BANGALORE // In future, every cricket team looking to upset the odds might be advised to play Juliet the Sun’s Time for Heroes as part of their preparation. When Kevin O’Brien, pink-haired and released by Nottinghamshire after the summer of 2009, came to the crease, Ireland needed 222 more to win from 166 balls against England. The situation demanded a hero.
O’Brien, whose older brother Niall played the pivotal hand when Pakistan were beaten at Sabina Park four years ago, obliged by obliterating Matthew Hayden’s record for the fastest World Cup century (66 balls), racing to the landmark in just 50 deliveries, with 13 fours and six sixes, one of which was measured at 102m – the longest hit of the tournament.
By the time he departed, run out going for a non-existent second run, they needed just 11 from 11. Trent Johnston, captain back in 2007, nervelessly stroked the first ball he faced through cover, and John Mooney then crowned a magnificent allround performance – four for 62 and 33 not out – by clipping the first ball of James Anderson’s final over through midwicket for four.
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It was by far the biggest chase in World Cup history, putting in the shade the 312 that Sri Lanka overhauled against Zimbabwe at New Plymouth 19 years ago.
It left England, who had been part of a dramatic tie against India just three days earlier, in a state of shock, and facing three tricky games to avoid yet another underwhelming World Cup campaign.
William Porterfield, the captain, called it the greatest win in Irish cricket history, but it was so much more than that. “Beating England in any sport is fantastic,” he said, comparing the feat to the rugby Grand Slam and Irish football’s exploits under Jack Charlton. “We’ve given people back home something to smile about.”
The turning point was undoubtedly the batting Power play that Ireland took in the 32nd over. It produced a whopping 62 runs, with the century partnership between O’Brien and Alex Cusack taking just 61 deliveries. By the time a poor bit of running separated them after they had put on 162, just 55 were needed from 51 balls.
Against Bangladesh, they bungled it from a similar situation. This time, there were no such mistakes. There were fortuitous edges and heaves that fell into space, but there were also perfectly decent deliveries smashed to the rope.
“It still hasn’t sunk in,” said O’Brien afterwards. Myself and Cusy just took a chance and it came off. To score 100 in 50 balls in front of a billion people…under lights against England…what could be better than that?”
Andrew Strauss was left to reflect on another wretched display in the field and with the ball. Graeme Swann finished with three for 47, but the others went for plenty, and catches slipped out of nervous hands. Strauss was one of the culprits, running all the way from cover to mid-off but failing to hang on when O’Brien was on 91.
England’s innings had been built around a 91-run opening partnership between Strauss and Kevin Pietersen, both out to needlessly ambitious shots, and a 167-run stand between Jonathan Trott (92) and Ian Bell (81). But with Mooney and Johnston varying pace and length cleverly in the final 10 overs, they lost 6 for 70.
Trott had joined Pietersen and Viv Richards as the quickest to 1000 runs (21 innings) when he got to 64, but his exit with 5.3 overs remaining gave Ireland the opening they needed. O’Brien did the rest. “They go out with an attitude that they’ve got nothing to lose,” said Strauss. “I can’t speak too highly of them.”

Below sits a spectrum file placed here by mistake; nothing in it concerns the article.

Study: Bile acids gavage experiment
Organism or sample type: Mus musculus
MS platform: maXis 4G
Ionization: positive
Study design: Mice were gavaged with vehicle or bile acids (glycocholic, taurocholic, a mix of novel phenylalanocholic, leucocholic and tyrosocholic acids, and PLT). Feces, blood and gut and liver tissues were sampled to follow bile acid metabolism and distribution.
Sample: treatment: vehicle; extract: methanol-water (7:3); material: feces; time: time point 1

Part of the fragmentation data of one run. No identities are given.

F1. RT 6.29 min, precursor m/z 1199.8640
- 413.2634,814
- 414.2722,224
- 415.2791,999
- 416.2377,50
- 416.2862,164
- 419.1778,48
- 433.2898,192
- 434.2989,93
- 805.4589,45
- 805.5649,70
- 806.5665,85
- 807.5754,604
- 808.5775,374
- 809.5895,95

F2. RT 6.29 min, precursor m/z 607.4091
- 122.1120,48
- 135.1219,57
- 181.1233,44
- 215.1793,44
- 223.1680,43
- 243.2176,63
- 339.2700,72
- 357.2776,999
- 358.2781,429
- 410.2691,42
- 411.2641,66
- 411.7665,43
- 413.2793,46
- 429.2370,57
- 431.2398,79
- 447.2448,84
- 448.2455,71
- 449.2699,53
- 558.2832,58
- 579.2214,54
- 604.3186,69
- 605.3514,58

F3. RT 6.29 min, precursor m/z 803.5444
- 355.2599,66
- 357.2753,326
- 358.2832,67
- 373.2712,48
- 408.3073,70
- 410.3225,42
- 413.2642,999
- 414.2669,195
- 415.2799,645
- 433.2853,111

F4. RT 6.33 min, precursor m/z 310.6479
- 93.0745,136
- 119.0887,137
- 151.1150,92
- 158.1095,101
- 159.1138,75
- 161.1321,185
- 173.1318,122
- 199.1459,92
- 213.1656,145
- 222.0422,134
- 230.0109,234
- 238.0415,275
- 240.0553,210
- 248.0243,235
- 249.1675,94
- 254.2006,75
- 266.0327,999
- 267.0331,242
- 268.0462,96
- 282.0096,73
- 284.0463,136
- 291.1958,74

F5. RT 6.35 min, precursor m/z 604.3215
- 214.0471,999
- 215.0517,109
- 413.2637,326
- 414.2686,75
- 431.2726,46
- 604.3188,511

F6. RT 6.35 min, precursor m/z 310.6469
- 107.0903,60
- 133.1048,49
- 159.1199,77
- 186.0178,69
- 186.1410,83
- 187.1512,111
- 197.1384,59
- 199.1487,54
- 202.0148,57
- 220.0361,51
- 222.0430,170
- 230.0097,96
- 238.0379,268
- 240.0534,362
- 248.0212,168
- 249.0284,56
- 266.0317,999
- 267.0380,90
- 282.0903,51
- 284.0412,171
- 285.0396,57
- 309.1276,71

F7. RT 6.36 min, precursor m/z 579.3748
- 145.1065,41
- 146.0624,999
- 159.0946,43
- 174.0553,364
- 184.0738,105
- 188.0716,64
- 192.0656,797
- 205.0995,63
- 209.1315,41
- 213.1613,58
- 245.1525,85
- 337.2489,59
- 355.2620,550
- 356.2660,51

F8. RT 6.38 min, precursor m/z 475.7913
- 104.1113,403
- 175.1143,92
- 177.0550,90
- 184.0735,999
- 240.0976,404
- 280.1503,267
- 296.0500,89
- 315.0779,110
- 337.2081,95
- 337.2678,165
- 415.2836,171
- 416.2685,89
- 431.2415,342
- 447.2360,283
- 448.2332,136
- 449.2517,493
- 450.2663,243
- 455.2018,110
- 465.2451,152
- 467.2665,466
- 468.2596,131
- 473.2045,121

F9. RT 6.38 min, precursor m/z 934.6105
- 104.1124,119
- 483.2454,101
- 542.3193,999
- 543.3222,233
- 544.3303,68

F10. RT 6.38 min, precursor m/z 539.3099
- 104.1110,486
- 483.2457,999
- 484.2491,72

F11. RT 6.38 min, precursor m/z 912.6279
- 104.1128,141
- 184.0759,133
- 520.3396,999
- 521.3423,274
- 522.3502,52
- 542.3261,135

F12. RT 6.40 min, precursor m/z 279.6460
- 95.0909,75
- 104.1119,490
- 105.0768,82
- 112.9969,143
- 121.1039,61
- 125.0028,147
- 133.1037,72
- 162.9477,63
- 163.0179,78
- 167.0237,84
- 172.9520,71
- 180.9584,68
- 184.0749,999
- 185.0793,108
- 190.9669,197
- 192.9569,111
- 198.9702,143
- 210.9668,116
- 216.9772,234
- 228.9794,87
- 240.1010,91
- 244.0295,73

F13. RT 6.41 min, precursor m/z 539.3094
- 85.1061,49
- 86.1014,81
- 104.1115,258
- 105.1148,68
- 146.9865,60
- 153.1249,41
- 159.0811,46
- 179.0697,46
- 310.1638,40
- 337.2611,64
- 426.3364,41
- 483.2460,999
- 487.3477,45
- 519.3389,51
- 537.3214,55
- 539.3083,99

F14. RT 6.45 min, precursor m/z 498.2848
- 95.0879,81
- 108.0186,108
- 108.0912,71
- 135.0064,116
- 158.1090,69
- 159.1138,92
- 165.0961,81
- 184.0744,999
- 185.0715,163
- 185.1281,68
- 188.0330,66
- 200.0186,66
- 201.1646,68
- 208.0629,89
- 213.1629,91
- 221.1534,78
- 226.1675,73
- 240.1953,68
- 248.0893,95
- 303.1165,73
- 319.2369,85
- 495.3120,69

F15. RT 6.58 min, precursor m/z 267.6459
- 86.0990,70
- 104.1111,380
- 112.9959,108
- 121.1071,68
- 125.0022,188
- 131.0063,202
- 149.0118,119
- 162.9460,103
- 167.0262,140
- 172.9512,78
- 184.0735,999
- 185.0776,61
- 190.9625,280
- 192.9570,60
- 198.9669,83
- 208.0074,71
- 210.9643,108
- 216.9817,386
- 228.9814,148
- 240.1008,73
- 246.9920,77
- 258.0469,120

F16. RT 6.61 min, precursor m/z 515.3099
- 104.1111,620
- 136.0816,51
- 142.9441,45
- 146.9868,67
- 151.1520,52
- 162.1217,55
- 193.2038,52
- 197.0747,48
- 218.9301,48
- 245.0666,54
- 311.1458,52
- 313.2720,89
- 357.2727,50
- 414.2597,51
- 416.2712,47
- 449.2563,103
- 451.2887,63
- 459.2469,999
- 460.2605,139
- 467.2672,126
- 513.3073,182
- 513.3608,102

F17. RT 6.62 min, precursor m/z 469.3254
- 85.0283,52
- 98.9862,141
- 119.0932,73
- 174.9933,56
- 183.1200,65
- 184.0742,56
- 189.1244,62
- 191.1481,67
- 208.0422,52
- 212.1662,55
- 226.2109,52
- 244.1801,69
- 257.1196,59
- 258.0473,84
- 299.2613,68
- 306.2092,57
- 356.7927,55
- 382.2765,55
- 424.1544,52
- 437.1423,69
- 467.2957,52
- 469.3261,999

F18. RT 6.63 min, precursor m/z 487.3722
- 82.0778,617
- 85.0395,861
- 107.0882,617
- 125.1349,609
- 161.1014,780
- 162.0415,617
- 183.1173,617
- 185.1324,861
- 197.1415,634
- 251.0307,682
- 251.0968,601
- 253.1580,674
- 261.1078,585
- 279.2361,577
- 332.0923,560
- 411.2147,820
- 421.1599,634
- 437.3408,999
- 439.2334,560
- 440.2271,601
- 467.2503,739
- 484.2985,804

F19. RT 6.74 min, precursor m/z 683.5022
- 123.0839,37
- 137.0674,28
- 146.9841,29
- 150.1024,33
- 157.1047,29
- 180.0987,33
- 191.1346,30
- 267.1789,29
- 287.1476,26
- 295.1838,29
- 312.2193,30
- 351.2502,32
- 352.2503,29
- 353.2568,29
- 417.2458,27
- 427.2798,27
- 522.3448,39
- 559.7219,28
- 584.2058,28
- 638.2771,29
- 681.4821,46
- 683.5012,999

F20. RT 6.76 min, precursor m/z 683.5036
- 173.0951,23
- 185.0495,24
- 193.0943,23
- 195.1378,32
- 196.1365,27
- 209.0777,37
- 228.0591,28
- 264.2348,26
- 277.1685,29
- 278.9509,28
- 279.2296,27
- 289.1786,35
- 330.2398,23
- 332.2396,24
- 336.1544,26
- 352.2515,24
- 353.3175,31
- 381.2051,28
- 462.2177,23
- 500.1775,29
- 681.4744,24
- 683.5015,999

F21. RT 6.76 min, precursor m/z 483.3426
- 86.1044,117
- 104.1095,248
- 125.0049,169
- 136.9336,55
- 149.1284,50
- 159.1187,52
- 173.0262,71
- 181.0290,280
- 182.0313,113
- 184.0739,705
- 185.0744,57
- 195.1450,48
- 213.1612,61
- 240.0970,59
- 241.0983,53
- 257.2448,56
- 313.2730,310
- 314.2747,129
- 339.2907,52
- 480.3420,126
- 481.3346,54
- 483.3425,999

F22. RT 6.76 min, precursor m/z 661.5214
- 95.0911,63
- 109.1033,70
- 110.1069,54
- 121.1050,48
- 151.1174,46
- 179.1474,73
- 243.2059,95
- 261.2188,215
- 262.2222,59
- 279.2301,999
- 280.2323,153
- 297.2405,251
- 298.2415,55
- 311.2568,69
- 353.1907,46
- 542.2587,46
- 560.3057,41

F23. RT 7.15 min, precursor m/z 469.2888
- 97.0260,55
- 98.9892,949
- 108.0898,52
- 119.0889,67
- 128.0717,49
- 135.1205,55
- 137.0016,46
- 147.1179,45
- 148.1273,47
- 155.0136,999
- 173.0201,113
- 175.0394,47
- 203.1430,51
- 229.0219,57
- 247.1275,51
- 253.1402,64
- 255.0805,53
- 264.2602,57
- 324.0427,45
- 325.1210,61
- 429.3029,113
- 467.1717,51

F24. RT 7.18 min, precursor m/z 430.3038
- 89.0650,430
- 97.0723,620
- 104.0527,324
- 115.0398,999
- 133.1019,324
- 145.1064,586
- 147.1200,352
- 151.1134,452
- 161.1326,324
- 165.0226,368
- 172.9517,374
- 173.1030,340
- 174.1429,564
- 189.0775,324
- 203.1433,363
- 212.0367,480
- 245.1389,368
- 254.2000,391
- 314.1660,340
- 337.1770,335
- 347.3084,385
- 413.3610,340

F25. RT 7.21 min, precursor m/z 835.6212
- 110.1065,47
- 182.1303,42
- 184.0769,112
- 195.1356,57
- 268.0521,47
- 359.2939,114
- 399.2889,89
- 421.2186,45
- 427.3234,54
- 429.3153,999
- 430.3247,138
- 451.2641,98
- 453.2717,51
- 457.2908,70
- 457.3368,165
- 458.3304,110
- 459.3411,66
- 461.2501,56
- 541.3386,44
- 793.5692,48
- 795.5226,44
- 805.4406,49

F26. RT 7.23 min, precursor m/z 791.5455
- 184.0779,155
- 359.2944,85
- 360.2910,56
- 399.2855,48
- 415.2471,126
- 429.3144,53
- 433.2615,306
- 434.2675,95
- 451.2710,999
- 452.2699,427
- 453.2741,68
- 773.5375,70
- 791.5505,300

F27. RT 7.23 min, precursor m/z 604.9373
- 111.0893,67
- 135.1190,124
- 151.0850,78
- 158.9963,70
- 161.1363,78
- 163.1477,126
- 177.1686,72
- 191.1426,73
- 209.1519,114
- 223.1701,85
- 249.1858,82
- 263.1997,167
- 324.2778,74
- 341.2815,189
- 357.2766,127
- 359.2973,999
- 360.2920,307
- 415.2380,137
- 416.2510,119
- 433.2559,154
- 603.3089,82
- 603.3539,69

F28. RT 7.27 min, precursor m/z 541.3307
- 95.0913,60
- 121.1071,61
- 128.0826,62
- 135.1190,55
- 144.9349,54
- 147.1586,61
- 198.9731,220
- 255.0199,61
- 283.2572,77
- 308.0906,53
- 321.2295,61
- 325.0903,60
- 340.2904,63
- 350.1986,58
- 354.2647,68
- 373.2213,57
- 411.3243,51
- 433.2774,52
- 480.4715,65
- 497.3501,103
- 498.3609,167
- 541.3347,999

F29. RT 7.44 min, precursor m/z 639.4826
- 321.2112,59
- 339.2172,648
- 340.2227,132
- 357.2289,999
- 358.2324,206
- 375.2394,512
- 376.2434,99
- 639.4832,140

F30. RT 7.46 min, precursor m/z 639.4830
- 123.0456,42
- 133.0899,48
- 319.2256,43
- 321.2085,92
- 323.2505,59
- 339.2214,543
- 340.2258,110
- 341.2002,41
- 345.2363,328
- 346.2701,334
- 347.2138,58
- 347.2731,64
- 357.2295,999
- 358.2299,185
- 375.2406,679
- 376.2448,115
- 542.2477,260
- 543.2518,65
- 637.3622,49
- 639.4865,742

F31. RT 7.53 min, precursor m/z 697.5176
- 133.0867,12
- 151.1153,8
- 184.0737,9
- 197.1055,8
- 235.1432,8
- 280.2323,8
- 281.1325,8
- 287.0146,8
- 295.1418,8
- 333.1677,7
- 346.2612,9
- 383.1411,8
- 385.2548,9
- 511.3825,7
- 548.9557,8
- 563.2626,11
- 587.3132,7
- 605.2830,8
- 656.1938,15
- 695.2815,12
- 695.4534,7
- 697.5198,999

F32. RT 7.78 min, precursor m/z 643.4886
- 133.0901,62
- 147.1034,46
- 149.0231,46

The ICC wants a 10-team World Cup in 2015, and beaming Porterfield spoke of how his side deserved a chance to be part of it. “It could be the death of a lot of teams if it’s 10 teams and there’s no qualification process,” he said.
But after illuminating two successive World Cups with their spirit, surely they must be given that chance.
Andrew Strauss b Dockrell 34
Kevin Pietersen c N O'Brien b Stirling 59
Jonathan Trott b Mooney 92
Ian Bell c Stirling b Mooney 81
Paul Collingwood c K O'Brien b Mooney 16
Matt Prior b Johnston 6
Tim Bresnan c Johnston b Mooney 4
Michael Yardy b Johnston 3
Graeme Swann not out 9
Extras: (1b, 2lb, 20w) 23
Total: (for eight wickets, 50 overs) 327
Fall of wickets: 1-91, 2-111, 3-278, 4-288, 5-299, 6-312, 7-317, 8-327.
Did not bat: Stuart Broad, James Anderson.
Bowling: Boyd Rankin 7-0-51-0 (4w), Trent Johnston 10-0-58-2, Alex Cusack 4-0-39-0 (1w), George Dockrell 10-0-68-1 (5w), John Mooney 9-0-63-4 (1w), Paul Stirling 10-0-45-1.
W Porterfield b Anderson 0
P Stirling c Pietersen b Bresnan 32
E Joyce st Prior b Swann 32
N O'Brien b Swann 29
G Wilson lbw b Swann 3
K O'Brien run out 113
A Cusack run out 47
J Mooney not out 33
D Johnston not out 7
Extras (b 5 lb 16 w 12) 33
Total (for seven wickets; 49.1 overs) 329
Did not bat: G Dockrell, B Rankin
Fall of wickets: 1-0, 2-62, 3-103, 4-106, 5-111, 6-273, 7-317
Bowling: Anderson 8.1-1-49-1 (1w), Broad 9-0-73-0 (2w), Bresnan 10-0-64-1 (2w), Yardy 7-0-49-0 (2w), Swann 10-0-47-3, Collingwood 5-0-26-0
Result: Ireland won by three wickets
FASTEST WORLD CUP HUNDREDS
50 balls - Kevin O'Brien (Ireland) v England, 2011
66 balls – Matthew Hayden (Australia) v South Africa, 2007
67 balls – John Davison (Canada) v West Indies, 2003
72 balls – Kapil Dev (India) v Zimbabwe, 1983
72 balls – Adam Gilchrist (Australia) v Sri Lanka, 2007
FASTEST ALL-TIME HUNDREDS
102 (37 balls) – Shahid Afridi (Pakistan) v Sri Lanka, 1996
147n.o (44b) – Mark Boucher (South Africa) v Zimbabwe, 2006
117 (45b) – Brian Lara (West Indies) v Bangladesh, 1999
102 (45b) – Shahid Afridi (Pakistan) v India, 2005
134 (48b) – Sanath Jayasuriya (Sri Lanka) v Pakistan, 1996
113 (50b) – Kevin O'Brien (Ireland) v England, 2011
124 (53b) – Shahid Afridi (Pakistan) v Bangladesh, 2010
130 (55b) – Sanath Jayasuriya (Sri Lanka) v Bangladesh, 2008
102 (58b) – AB de Villiers (South Africa) v India, 2010
125n.o (60b) – Virender Sehwag (India) v New Zealand, 2009